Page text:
Now Efren is beginning to experience anxiety, in addition to depression. Efren is expecting that if he hears from his boss, it is going to be negative feedback because he knows he hasn’t been working very efficiently. He feels frustrated with himself for not doing more, and resentful of his boss for expecting so much from him.
Efren starts to fear that he will never get out of this cycle and he will get fired. He might even start to call off of work because of a desire to avoid his anxiety and then he falls even farther behind. The truth is that if this cycle continues, Efren might get fired or quit his job because of his negative thinking, but this type of outcome is often avoidable.
How could this scenario play out differently with the support of a therapist?
Starting Treatment with a Depression Therapist
Efren starts therapy with chief complaints of depression, low self-esteem, and struggles with his work performance. During the assessment, his therapist notices that Efren reported that his parents were often critical and did not give much positive feedback, so it makes sense that Efren often assumes the worst about himself.
The therapist also notices that Efren seems especially sensitive to criticism, and he tends to assume that others are thinking negatively about him, even when there is no evidence to support this conclusion. The therapist also picks up on behavioral patterns of overthinking and avoidance.
After educating Efren about cognitive distortions, the therapist shares their insights about Efren’s negative thinking patterns and ineffective behavioral patterns.
Identifying Different Ways of Thinking
Efren’s therapist starts with helping him identify different ways of thinking about his lack of feedback from his boss.
*It is possible Efren’s boss is not saying anything about Efren’s performance because everything is mostly OK.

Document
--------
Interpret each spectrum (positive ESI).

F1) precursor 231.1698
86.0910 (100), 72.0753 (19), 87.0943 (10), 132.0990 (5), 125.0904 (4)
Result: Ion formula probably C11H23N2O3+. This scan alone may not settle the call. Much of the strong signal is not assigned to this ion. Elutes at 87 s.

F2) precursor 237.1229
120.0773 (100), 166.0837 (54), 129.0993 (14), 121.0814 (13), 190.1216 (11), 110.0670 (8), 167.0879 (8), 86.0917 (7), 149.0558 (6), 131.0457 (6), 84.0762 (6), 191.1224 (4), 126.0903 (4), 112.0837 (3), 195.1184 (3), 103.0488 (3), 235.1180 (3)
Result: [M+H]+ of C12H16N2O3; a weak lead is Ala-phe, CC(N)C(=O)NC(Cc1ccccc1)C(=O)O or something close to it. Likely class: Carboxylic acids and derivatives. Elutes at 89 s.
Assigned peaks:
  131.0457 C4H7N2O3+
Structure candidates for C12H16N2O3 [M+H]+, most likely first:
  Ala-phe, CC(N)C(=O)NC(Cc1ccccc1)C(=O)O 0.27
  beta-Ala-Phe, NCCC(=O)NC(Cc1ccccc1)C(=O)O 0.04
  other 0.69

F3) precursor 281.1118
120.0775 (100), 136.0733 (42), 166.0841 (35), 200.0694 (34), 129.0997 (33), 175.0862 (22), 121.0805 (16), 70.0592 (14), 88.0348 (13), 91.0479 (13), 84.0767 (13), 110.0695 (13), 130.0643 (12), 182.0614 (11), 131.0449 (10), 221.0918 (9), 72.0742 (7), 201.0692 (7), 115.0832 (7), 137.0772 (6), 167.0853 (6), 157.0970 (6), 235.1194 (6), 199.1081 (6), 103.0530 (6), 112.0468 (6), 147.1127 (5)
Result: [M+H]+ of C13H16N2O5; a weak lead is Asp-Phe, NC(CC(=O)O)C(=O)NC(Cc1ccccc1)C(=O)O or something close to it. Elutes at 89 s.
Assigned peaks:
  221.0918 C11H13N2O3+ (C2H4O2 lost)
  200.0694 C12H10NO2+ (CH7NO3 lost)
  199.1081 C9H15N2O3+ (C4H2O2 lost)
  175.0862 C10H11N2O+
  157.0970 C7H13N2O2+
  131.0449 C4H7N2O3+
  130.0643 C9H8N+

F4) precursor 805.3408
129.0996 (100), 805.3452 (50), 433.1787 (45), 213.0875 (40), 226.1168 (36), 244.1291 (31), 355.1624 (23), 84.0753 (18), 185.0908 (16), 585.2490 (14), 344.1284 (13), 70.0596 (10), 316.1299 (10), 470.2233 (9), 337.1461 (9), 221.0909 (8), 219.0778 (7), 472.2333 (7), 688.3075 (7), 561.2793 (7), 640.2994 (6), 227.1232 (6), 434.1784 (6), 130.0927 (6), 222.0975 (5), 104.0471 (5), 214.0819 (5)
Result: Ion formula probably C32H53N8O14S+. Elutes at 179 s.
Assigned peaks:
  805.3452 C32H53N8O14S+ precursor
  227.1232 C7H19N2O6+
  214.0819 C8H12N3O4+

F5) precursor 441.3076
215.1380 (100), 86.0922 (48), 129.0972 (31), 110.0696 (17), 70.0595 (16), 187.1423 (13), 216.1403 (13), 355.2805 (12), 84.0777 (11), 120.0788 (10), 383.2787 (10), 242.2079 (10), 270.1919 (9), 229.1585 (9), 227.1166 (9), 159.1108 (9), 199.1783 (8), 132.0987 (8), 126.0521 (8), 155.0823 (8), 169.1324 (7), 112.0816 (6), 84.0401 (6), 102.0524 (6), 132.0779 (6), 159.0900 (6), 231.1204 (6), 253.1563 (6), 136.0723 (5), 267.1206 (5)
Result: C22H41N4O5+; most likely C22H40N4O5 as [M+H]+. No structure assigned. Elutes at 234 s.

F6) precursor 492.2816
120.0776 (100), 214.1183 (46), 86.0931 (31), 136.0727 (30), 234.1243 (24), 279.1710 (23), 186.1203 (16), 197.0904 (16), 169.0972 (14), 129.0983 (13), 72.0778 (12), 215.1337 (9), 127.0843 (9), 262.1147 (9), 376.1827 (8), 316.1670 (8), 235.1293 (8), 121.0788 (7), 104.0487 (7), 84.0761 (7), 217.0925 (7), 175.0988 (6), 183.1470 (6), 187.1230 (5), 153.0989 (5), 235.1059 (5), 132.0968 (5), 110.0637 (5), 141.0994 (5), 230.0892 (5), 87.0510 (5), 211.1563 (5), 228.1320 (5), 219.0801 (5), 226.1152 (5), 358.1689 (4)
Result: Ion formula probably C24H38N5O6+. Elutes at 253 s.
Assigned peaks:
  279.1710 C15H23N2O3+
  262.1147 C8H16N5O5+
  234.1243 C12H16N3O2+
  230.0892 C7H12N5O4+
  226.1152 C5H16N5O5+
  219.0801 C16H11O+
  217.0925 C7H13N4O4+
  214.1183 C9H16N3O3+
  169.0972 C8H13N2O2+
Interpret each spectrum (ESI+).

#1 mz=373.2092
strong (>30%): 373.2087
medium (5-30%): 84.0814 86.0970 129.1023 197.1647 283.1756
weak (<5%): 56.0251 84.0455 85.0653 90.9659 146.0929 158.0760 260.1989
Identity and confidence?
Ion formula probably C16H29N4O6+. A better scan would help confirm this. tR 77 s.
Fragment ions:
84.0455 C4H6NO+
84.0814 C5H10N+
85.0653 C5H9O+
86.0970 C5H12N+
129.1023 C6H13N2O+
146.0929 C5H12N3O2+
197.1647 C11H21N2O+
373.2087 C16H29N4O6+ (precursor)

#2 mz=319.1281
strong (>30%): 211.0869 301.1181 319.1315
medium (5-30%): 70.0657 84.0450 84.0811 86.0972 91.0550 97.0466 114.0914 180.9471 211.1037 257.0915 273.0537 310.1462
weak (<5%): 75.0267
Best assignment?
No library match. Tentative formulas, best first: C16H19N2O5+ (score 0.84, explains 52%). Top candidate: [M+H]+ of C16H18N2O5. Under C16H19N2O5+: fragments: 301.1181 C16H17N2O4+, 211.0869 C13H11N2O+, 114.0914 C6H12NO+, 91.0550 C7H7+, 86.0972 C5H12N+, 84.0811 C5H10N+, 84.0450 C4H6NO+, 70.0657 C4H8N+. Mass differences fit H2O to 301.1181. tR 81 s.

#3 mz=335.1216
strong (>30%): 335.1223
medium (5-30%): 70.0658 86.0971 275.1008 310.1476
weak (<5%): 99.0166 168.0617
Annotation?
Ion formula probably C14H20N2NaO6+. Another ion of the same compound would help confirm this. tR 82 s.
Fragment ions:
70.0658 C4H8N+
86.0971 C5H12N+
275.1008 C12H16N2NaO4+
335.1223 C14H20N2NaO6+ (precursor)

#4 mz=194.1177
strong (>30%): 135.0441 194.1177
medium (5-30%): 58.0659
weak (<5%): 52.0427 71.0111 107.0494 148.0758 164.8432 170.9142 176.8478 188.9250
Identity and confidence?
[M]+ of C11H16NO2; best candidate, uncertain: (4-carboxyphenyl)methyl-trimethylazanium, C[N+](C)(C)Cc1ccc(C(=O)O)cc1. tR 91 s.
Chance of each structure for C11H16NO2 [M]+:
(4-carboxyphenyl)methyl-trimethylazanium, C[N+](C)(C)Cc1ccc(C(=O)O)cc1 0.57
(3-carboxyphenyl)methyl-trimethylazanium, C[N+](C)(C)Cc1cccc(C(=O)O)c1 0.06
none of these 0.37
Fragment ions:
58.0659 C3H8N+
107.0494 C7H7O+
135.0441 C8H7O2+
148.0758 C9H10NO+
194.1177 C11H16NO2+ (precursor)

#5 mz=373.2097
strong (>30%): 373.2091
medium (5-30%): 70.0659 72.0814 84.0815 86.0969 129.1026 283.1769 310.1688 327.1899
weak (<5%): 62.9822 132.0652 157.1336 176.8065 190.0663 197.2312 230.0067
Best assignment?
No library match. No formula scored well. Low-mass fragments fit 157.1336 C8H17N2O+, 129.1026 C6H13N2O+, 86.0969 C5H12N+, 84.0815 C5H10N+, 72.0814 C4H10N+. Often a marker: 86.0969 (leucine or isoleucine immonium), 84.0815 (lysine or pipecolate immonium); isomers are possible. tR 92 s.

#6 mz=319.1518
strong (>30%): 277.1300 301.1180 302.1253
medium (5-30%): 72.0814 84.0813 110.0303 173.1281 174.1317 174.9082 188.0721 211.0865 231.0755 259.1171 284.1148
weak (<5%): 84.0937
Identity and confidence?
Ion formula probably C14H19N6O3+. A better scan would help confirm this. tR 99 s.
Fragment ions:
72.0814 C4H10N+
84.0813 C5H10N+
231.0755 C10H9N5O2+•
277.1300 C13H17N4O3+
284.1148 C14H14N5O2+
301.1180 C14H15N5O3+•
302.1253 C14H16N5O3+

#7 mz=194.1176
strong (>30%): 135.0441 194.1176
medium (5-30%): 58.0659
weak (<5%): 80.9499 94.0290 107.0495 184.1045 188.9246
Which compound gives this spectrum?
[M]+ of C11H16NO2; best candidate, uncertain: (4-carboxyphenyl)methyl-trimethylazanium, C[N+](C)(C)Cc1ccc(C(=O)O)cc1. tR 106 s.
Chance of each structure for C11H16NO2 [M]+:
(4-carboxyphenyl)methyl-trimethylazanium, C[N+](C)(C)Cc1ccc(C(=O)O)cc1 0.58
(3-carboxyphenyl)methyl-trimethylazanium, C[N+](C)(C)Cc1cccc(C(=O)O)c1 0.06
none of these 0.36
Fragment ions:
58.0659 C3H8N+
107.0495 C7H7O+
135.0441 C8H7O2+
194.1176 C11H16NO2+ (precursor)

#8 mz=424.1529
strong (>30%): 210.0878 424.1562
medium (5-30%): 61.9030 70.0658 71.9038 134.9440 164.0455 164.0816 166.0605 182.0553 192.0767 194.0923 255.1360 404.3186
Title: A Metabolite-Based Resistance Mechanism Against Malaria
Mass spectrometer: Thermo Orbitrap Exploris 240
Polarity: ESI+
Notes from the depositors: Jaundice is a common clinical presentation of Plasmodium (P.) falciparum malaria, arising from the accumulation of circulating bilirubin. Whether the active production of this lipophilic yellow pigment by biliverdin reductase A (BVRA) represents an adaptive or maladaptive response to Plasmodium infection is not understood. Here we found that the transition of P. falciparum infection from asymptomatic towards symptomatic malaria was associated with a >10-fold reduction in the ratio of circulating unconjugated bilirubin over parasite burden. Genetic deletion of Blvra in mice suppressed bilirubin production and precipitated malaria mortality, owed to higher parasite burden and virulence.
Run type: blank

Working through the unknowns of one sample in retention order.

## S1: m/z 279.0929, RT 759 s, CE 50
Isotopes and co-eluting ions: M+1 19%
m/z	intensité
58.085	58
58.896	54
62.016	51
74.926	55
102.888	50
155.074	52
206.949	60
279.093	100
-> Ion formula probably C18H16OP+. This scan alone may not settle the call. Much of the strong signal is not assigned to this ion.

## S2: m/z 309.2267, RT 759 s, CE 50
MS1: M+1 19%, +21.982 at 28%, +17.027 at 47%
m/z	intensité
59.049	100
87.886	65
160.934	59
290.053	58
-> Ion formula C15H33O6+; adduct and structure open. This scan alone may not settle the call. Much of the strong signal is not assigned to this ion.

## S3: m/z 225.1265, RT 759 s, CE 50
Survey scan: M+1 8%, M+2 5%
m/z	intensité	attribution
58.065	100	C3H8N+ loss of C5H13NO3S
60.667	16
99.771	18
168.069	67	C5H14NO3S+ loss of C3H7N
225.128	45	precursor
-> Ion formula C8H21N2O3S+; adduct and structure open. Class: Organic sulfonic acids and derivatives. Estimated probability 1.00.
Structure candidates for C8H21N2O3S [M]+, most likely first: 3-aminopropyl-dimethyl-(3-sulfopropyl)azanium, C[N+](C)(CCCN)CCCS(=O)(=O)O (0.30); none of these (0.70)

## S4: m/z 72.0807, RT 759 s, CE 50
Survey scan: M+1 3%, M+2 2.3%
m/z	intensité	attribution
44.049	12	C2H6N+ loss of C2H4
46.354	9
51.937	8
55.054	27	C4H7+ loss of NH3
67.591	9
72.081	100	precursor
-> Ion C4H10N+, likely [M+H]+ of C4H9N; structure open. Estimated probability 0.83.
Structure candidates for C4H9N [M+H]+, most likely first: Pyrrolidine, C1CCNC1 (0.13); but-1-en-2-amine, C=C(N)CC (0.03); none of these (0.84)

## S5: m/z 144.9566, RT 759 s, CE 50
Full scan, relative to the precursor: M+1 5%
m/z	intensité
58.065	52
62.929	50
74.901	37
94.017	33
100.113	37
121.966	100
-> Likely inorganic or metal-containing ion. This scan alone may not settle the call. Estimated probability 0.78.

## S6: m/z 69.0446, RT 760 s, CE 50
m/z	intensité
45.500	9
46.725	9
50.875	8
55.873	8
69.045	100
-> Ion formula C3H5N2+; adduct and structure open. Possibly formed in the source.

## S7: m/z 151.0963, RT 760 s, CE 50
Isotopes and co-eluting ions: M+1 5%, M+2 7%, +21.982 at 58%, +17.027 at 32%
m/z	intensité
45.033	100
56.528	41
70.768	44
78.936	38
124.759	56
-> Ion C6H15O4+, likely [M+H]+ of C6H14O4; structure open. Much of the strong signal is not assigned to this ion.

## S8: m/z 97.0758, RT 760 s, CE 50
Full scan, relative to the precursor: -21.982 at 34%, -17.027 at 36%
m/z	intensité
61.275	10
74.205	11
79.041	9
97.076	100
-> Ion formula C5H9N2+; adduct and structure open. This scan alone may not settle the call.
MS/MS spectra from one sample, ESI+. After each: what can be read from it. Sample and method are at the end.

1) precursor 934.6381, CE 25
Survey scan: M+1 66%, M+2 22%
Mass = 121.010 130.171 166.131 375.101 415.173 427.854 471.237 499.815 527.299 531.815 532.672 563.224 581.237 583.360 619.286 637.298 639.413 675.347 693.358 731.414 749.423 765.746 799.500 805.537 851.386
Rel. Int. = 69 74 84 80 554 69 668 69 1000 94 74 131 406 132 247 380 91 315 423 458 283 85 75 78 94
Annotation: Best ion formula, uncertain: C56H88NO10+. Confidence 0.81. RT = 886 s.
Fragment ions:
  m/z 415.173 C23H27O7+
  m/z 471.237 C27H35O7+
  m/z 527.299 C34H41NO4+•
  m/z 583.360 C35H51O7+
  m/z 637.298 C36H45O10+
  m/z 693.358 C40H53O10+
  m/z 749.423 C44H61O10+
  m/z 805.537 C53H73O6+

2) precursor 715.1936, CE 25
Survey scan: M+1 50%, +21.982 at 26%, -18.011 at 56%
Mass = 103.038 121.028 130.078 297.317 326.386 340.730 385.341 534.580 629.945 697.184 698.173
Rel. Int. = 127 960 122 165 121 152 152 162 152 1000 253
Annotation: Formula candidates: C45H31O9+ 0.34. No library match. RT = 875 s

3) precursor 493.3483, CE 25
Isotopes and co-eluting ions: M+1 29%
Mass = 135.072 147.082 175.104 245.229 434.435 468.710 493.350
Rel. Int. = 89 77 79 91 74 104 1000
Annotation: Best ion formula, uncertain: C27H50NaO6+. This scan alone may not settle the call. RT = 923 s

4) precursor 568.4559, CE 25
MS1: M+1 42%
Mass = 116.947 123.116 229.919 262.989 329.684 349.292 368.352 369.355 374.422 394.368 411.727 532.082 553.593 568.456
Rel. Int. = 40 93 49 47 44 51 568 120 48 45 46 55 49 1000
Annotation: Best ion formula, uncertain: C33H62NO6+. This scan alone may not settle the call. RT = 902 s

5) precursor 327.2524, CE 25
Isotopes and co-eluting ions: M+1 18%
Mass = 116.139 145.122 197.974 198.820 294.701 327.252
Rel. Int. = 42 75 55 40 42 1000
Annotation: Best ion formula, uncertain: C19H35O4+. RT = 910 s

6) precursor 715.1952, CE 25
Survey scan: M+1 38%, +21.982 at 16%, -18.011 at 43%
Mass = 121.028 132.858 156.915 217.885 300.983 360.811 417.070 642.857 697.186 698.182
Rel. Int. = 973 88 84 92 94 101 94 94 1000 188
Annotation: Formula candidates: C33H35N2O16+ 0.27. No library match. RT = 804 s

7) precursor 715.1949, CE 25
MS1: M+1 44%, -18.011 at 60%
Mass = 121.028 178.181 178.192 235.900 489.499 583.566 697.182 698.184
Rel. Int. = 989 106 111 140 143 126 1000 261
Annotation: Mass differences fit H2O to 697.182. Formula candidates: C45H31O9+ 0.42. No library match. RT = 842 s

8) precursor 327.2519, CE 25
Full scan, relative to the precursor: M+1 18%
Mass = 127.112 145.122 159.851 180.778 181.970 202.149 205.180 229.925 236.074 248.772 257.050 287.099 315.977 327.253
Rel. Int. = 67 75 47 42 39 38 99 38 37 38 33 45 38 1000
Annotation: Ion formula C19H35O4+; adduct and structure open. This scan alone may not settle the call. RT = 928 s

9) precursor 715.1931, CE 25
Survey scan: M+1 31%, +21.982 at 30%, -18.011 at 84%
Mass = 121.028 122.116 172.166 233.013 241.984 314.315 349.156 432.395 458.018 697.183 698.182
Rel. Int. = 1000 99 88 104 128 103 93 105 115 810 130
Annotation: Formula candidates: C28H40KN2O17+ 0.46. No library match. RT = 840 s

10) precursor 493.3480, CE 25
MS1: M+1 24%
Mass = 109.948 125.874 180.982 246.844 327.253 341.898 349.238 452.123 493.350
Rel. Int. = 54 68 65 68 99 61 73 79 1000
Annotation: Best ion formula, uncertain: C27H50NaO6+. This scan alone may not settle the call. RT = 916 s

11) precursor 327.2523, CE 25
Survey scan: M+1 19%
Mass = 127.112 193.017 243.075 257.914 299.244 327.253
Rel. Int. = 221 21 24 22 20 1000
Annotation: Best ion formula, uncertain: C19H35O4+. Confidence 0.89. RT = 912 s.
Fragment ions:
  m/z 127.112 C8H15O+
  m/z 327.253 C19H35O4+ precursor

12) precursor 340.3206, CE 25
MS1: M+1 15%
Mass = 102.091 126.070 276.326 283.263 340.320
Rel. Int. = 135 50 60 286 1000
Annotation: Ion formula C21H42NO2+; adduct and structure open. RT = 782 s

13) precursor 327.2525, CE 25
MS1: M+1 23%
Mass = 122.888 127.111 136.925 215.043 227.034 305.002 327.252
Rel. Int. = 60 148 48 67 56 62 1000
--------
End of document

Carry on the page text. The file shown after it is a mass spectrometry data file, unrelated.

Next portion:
*Efren’s boss may not be used to giving feedback when things are going well, and instead is focused on fixing problems. This issue doesn’t have anything to do with Efren personally.
*Maybe Efren’s boss is just busy and hasn’t had a chance to evaluate Efren’s performance.
Efren’s therapist helps Efren recognize that instead of assuming the worst and shutting down, it would be more helpful to approach his boss to talk about his performance.
Applying What Is Learned in Therapy
Efren and his boss schedule a time to discuss his performance and he gets some positive feedback, as well as some areas that he could improve on. Efren’s therapist helps him see that having areas that need improvement does not mean that Efren is not doing a good job, it just means that he started a new job and having a learning curve is normal. Efren starts to see what he is doing well, and also starts to get less defensive about the areas of his performance that need improvement.
Through this experience, Efren learns that it is better to gather valid information than to assume the worst is true in all scenarios. Efren has also learned some effective communication techniques, and has learned to be more proactive about approaching a boss when he is feeling unsure.
Positive Outcomes From Counseling for Young Adults with Depression in Chicago